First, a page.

The following is a summary of steps that will take place concerning a dissolution of marriage action. Please be aware that not all of the issues addressed may apply to your particular case. Once the Petition for Dissolution has been filed and served, the following orders are in effect and apply to both you and your spouse.
Starting immediately you and your spouse are restrained from:
1. Removing the minor child or children of the marriage from the State without prior written consent of the other party or an order of the Court;
2. Cashing, borrowing against, canceling, transferring, disposing of, or change the beneficiaries of any insurance including, life, health, automobile and disability held for the benefit of the parties and their minor child or children;
3. Transferring, encumbering, hypothecating, concealing or in any way disposing of any property, real or personal, whether community or quasi-community, or separate, without the written consent of the other party or an order of the Court, except in the usual course of business or for the necessities of life;
4. Making non-probate transfers without the consent of the Court. You can, however, revoke a trust once you give notice to the other spouse. You can change a joint tenancy deed to a deed as tenants-in-common, but only after you give notice to the other spouse. You may, however, change your will without consent of the Court or notice to the other party. You must notify each other of any proposed extraordinary expenditures at least five business days prior to incurring these extraordinary expenditures and accounts to the Court for all extraordinary expenditures made after these restraining orders are in effect. However, nothing in the restraining orders shall preclude you from using community property to pay reasonable attorney fees in order to retain legal counsel in the action.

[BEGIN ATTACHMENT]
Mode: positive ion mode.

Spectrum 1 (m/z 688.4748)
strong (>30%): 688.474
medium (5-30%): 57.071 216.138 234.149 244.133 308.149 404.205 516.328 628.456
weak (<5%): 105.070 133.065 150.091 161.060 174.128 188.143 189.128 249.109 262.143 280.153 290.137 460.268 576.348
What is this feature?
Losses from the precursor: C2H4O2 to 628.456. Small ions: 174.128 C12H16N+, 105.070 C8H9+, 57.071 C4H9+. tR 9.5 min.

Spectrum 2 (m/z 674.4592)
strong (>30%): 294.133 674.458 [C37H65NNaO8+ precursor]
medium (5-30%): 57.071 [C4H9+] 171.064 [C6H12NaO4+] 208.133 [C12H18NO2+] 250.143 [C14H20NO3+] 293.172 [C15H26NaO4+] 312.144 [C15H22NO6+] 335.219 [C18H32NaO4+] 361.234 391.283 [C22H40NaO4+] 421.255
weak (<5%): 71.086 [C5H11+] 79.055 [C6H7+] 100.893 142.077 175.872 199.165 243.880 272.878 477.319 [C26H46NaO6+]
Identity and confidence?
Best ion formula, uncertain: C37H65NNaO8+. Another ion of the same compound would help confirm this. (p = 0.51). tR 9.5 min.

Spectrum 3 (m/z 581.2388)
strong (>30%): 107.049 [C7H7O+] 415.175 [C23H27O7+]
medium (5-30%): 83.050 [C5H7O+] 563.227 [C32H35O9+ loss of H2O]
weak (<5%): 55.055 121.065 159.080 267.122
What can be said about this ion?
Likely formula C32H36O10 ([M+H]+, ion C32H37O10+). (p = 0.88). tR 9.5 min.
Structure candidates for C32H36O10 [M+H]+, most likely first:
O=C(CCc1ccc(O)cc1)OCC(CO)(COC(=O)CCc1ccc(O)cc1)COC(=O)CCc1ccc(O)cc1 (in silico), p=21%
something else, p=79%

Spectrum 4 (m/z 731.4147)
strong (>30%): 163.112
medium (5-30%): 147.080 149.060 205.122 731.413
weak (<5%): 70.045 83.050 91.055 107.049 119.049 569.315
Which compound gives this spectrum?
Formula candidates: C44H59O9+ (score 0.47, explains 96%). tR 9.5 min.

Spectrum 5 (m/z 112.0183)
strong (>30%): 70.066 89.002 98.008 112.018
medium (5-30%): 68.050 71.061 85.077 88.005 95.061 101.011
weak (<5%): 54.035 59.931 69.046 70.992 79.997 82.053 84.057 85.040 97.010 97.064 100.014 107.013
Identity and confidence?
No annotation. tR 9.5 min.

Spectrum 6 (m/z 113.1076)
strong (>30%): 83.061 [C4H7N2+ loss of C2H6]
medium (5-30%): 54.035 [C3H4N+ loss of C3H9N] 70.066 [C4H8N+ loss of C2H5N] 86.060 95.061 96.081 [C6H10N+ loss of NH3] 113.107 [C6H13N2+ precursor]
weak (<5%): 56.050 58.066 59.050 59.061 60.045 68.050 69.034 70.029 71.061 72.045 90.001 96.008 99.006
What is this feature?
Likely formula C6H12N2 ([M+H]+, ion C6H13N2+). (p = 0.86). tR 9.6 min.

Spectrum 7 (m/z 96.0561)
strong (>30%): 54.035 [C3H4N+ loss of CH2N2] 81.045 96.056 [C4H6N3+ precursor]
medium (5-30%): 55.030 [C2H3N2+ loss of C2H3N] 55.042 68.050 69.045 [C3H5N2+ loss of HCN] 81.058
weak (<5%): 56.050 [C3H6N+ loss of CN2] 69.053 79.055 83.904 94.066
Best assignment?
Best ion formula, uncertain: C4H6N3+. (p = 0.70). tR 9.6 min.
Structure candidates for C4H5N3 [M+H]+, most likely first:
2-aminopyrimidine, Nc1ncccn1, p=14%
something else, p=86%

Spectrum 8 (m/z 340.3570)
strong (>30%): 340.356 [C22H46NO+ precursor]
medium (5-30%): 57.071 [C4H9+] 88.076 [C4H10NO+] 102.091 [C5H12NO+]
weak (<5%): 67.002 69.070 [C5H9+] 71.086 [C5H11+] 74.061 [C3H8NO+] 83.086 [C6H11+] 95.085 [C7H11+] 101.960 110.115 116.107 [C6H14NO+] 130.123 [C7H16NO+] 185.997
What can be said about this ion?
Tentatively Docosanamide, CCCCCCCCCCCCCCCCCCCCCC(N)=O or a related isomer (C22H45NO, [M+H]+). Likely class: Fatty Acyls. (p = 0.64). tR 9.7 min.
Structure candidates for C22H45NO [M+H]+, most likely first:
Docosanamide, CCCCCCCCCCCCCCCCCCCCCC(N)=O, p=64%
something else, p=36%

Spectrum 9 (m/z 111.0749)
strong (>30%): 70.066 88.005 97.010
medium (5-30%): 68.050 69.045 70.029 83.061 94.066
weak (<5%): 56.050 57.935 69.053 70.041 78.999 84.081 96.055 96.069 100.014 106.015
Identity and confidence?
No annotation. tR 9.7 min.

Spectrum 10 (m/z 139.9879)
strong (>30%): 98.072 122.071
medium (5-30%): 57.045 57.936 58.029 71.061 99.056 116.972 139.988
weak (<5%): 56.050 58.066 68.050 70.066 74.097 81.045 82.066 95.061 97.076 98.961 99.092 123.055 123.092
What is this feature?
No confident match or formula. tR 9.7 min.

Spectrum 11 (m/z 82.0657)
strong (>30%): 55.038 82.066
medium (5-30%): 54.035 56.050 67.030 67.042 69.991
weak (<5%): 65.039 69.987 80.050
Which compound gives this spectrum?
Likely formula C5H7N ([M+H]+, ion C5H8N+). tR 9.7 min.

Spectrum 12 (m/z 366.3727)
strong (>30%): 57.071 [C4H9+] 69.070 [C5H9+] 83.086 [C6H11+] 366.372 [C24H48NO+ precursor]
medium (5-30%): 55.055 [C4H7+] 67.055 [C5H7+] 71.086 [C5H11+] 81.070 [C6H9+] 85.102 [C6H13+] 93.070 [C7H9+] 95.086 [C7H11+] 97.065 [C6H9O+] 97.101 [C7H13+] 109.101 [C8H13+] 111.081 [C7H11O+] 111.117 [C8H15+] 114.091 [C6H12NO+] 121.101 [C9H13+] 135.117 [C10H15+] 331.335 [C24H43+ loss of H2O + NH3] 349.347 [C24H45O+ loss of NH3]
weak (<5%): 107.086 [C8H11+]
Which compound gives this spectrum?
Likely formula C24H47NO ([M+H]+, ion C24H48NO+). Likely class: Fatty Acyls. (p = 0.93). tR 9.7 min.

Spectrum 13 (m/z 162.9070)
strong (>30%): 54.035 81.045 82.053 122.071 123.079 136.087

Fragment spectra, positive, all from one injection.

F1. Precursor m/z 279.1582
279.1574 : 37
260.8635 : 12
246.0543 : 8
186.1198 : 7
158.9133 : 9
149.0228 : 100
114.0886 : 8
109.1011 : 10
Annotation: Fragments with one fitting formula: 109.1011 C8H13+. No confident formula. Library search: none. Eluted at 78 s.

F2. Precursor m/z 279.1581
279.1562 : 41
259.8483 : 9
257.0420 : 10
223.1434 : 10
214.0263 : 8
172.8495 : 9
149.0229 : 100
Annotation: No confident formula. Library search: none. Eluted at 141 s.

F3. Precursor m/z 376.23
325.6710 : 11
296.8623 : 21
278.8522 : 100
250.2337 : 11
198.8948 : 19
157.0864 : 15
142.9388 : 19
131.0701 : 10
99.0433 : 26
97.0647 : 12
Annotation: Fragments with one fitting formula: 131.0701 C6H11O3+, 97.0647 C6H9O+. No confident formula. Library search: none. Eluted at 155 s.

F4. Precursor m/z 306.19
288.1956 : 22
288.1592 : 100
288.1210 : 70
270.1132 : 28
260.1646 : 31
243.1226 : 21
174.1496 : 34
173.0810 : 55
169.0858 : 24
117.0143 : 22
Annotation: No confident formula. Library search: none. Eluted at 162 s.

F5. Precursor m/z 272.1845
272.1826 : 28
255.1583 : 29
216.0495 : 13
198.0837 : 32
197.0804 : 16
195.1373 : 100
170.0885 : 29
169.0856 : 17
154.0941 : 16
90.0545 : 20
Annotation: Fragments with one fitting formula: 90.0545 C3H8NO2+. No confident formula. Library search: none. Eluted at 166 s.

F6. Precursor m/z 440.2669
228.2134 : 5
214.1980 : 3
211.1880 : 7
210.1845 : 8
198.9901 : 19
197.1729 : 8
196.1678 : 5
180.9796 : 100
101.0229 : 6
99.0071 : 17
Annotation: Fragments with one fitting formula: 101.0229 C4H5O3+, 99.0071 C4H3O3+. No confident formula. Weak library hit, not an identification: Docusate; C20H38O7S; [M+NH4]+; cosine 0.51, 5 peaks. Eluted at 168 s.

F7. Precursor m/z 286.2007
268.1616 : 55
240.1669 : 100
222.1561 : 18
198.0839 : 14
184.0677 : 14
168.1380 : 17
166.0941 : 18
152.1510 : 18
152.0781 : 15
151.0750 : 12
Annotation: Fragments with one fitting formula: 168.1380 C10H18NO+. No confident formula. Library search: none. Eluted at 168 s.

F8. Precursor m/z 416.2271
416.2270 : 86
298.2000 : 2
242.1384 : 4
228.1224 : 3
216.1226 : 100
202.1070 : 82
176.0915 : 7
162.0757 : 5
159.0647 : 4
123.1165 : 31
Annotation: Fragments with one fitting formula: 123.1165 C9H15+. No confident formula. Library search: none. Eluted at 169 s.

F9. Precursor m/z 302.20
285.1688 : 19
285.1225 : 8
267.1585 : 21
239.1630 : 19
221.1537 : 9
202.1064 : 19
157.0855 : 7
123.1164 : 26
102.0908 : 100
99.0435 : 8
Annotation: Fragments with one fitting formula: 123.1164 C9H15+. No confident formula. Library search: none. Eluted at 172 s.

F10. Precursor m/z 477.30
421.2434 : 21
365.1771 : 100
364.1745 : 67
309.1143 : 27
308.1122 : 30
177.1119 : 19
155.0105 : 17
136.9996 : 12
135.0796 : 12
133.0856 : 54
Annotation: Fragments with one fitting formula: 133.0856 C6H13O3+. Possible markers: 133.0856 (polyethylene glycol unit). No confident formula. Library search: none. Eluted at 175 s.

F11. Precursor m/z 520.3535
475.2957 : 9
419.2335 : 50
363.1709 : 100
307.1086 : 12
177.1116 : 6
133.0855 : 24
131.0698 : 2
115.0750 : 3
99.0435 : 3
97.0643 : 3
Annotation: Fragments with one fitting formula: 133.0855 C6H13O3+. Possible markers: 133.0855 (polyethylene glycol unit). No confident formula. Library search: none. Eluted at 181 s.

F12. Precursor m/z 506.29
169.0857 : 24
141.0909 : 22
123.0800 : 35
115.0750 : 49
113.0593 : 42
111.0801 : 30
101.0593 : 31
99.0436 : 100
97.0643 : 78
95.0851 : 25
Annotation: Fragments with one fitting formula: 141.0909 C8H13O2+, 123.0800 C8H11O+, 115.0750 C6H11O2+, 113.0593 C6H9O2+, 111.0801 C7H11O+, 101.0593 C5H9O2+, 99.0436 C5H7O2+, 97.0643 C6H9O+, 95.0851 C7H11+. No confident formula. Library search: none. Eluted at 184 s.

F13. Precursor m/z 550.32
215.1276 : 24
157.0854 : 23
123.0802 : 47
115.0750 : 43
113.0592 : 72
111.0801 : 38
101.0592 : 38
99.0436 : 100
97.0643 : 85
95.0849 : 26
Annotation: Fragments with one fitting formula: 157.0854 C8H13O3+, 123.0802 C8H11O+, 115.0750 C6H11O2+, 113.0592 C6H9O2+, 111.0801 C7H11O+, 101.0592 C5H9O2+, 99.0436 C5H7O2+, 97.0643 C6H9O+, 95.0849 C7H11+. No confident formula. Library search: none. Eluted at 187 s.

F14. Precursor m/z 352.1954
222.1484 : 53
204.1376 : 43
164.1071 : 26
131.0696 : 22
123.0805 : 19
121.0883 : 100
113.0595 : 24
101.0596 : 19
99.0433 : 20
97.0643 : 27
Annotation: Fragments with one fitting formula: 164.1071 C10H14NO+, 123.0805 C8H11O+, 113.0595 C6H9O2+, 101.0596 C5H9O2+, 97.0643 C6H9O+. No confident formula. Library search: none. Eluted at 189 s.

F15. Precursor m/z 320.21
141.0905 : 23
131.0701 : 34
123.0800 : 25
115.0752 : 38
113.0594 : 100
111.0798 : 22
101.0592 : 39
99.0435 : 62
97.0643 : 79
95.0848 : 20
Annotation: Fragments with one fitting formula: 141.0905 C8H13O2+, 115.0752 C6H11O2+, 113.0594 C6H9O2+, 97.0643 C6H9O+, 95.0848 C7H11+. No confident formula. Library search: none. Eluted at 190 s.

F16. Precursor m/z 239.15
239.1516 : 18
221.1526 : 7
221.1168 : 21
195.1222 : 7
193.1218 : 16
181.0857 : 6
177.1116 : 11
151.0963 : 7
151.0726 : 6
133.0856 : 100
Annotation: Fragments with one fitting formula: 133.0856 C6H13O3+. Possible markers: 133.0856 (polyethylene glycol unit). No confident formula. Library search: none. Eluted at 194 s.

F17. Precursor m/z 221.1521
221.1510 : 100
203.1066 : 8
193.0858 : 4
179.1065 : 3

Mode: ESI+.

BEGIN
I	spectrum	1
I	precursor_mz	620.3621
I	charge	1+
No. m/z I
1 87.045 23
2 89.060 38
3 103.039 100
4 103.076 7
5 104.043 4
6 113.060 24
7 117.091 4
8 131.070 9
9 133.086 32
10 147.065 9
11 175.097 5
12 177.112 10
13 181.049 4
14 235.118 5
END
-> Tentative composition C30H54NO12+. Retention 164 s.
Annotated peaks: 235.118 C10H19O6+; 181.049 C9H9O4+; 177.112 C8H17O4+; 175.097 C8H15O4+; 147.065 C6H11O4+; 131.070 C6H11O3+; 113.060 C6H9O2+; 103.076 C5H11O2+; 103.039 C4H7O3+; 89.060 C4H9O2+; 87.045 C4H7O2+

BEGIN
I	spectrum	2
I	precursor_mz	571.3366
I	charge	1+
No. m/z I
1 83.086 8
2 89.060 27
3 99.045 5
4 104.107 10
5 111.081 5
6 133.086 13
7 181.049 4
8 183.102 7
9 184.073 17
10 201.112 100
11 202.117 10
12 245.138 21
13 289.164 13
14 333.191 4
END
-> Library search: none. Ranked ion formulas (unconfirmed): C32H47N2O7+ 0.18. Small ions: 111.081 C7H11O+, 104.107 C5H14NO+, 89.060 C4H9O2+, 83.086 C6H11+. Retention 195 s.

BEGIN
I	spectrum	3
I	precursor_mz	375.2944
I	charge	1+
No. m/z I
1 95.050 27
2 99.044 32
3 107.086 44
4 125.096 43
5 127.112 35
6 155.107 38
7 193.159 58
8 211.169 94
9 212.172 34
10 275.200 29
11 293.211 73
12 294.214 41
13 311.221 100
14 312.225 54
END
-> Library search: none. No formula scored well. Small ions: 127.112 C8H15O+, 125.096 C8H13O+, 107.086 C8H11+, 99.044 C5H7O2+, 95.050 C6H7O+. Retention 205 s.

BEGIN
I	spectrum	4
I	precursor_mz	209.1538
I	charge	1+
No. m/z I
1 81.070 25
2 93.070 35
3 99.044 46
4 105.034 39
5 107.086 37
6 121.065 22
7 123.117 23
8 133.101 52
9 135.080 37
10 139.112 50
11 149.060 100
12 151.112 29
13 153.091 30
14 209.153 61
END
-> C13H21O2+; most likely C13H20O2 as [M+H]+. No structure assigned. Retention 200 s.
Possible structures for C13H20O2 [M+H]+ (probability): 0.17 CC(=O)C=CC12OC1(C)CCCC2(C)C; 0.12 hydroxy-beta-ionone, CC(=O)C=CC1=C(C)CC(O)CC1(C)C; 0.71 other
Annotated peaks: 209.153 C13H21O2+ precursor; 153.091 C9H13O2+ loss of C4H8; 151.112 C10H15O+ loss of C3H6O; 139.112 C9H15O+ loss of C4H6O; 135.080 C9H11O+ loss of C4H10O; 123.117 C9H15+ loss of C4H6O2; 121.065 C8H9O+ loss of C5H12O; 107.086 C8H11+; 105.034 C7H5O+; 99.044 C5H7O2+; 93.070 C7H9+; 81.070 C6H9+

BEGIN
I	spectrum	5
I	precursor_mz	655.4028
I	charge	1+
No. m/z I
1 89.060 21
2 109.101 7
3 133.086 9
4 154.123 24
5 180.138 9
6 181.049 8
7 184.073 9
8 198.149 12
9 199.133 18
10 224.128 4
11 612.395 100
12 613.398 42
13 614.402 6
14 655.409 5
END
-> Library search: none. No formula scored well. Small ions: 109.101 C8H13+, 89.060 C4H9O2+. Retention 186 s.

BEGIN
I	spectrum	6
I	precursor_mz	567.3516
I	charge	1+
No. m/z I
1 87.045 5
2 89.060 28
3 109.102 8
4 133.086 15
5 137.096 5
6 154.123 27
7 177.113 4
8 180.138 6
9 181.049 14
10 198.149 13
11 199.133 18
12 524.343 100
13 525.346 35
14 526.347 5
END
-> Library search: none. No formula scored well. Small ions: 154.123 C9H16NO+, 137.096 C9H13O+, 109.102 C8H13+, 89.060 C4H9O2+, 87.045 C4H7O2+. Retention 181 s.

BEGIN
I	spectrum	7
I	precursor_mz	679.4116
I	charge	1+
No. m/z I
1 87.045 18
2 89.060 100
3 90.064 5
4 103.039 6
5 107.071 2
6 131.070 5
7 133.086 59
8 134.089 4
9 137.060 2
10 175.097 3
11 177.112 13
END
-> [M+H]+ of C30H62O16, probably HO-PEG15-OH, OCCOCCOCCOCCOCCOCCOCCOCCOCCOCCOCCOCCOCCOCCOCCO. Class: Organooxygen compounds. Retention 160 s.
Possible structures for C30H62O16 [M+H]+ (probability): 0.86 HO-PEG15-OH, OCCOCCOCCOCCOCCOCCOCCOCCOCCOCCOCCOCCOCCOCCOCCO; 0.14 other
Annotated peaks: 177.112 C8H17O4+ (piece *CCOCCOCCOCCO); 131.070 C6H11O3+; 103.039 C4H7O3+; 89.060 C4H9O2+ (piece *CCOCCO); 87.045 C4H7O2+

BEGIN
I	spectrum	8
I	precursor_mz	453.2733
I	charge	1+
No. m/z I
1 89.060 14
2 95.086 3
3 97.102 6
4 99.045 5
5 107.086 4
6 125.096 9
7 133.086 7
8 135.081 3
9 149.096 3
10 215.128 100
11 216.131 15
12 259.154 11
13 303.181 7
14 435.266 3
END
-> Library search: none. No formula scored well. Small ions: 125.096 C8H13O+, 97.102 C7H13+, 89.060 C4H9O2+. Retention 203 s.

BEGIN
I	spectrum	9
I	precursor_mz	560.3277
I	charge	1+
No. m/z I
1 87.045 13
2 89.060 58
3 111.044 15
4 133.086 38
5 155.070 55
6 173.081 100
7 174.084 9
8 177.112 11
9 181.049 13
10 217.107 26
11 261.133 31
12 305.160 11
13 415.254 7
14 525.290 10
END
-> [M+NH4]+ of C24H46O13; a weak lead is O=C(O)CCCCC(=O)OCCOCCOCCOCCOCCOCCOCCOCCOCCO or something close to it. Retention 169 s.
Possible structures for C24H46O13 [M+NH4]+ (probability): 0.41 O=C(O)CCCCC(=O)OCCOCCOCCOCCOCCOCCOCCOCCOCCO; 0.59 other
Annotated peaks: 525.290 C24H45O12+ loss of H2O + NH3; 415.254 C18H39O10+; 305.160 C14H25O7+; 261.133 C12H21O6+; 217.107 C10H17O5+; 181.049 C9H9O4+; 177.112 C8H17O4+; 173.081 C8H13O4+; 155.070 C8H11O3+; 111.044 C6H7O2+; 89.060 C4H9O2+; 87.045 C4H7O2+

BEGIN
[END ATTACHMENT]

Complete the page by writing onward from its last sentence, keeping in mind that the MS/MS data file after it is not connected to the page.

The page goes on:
How a dissolution of marriage may affect your rights
A dissolution or annulment of your marriage may automatically cancel your spouse’s rights under your will, trust, retirement benefit plan, power of attorney, pay on debt, bank account, transfer on debts, vehicle registrations, survivorship rights to any property owned in joint tenancy and any other similar issues. It does not automatically cancel your spouse’s rights as beneficiary of your life insurance policy. If these are not the results that you want, you must change your will, trust, account agreement, or other similar documents to reflect your actual wishes.
Dissolution or annulment of your marriage may also automatically cancel your rights under your spouse’s will, trust, retirement benefit plan, power of attorney, pay on debts, bank account, transfer on debts, vehicle registrations, survivorship rights to any property owned in joint tenancy and any other similar issues. It does not automatically cancel your rights as beneficiary of your spouse’s life insurance policy. You should review these matters, as well as any credit cards, other credit accounts, insurance policy, retirement plan benefits, and credit reports to determine whether they should be changed or whether you should take any other action in view of the dissolution or legal separation of your marriage.
Request for Order
After the Petition for Dissolution has been filed, a Request for Order hearing may be scheduled. The purpose of the Request for Order is to obtain temporary orders. These temporary orders may include orders for custody, visitation, child support, spousal support, attorney’s fees and various other orders. If the Court has granted temporary orders, they will remain in effect until the parties have agreed to new orders or until the Court has made new orders.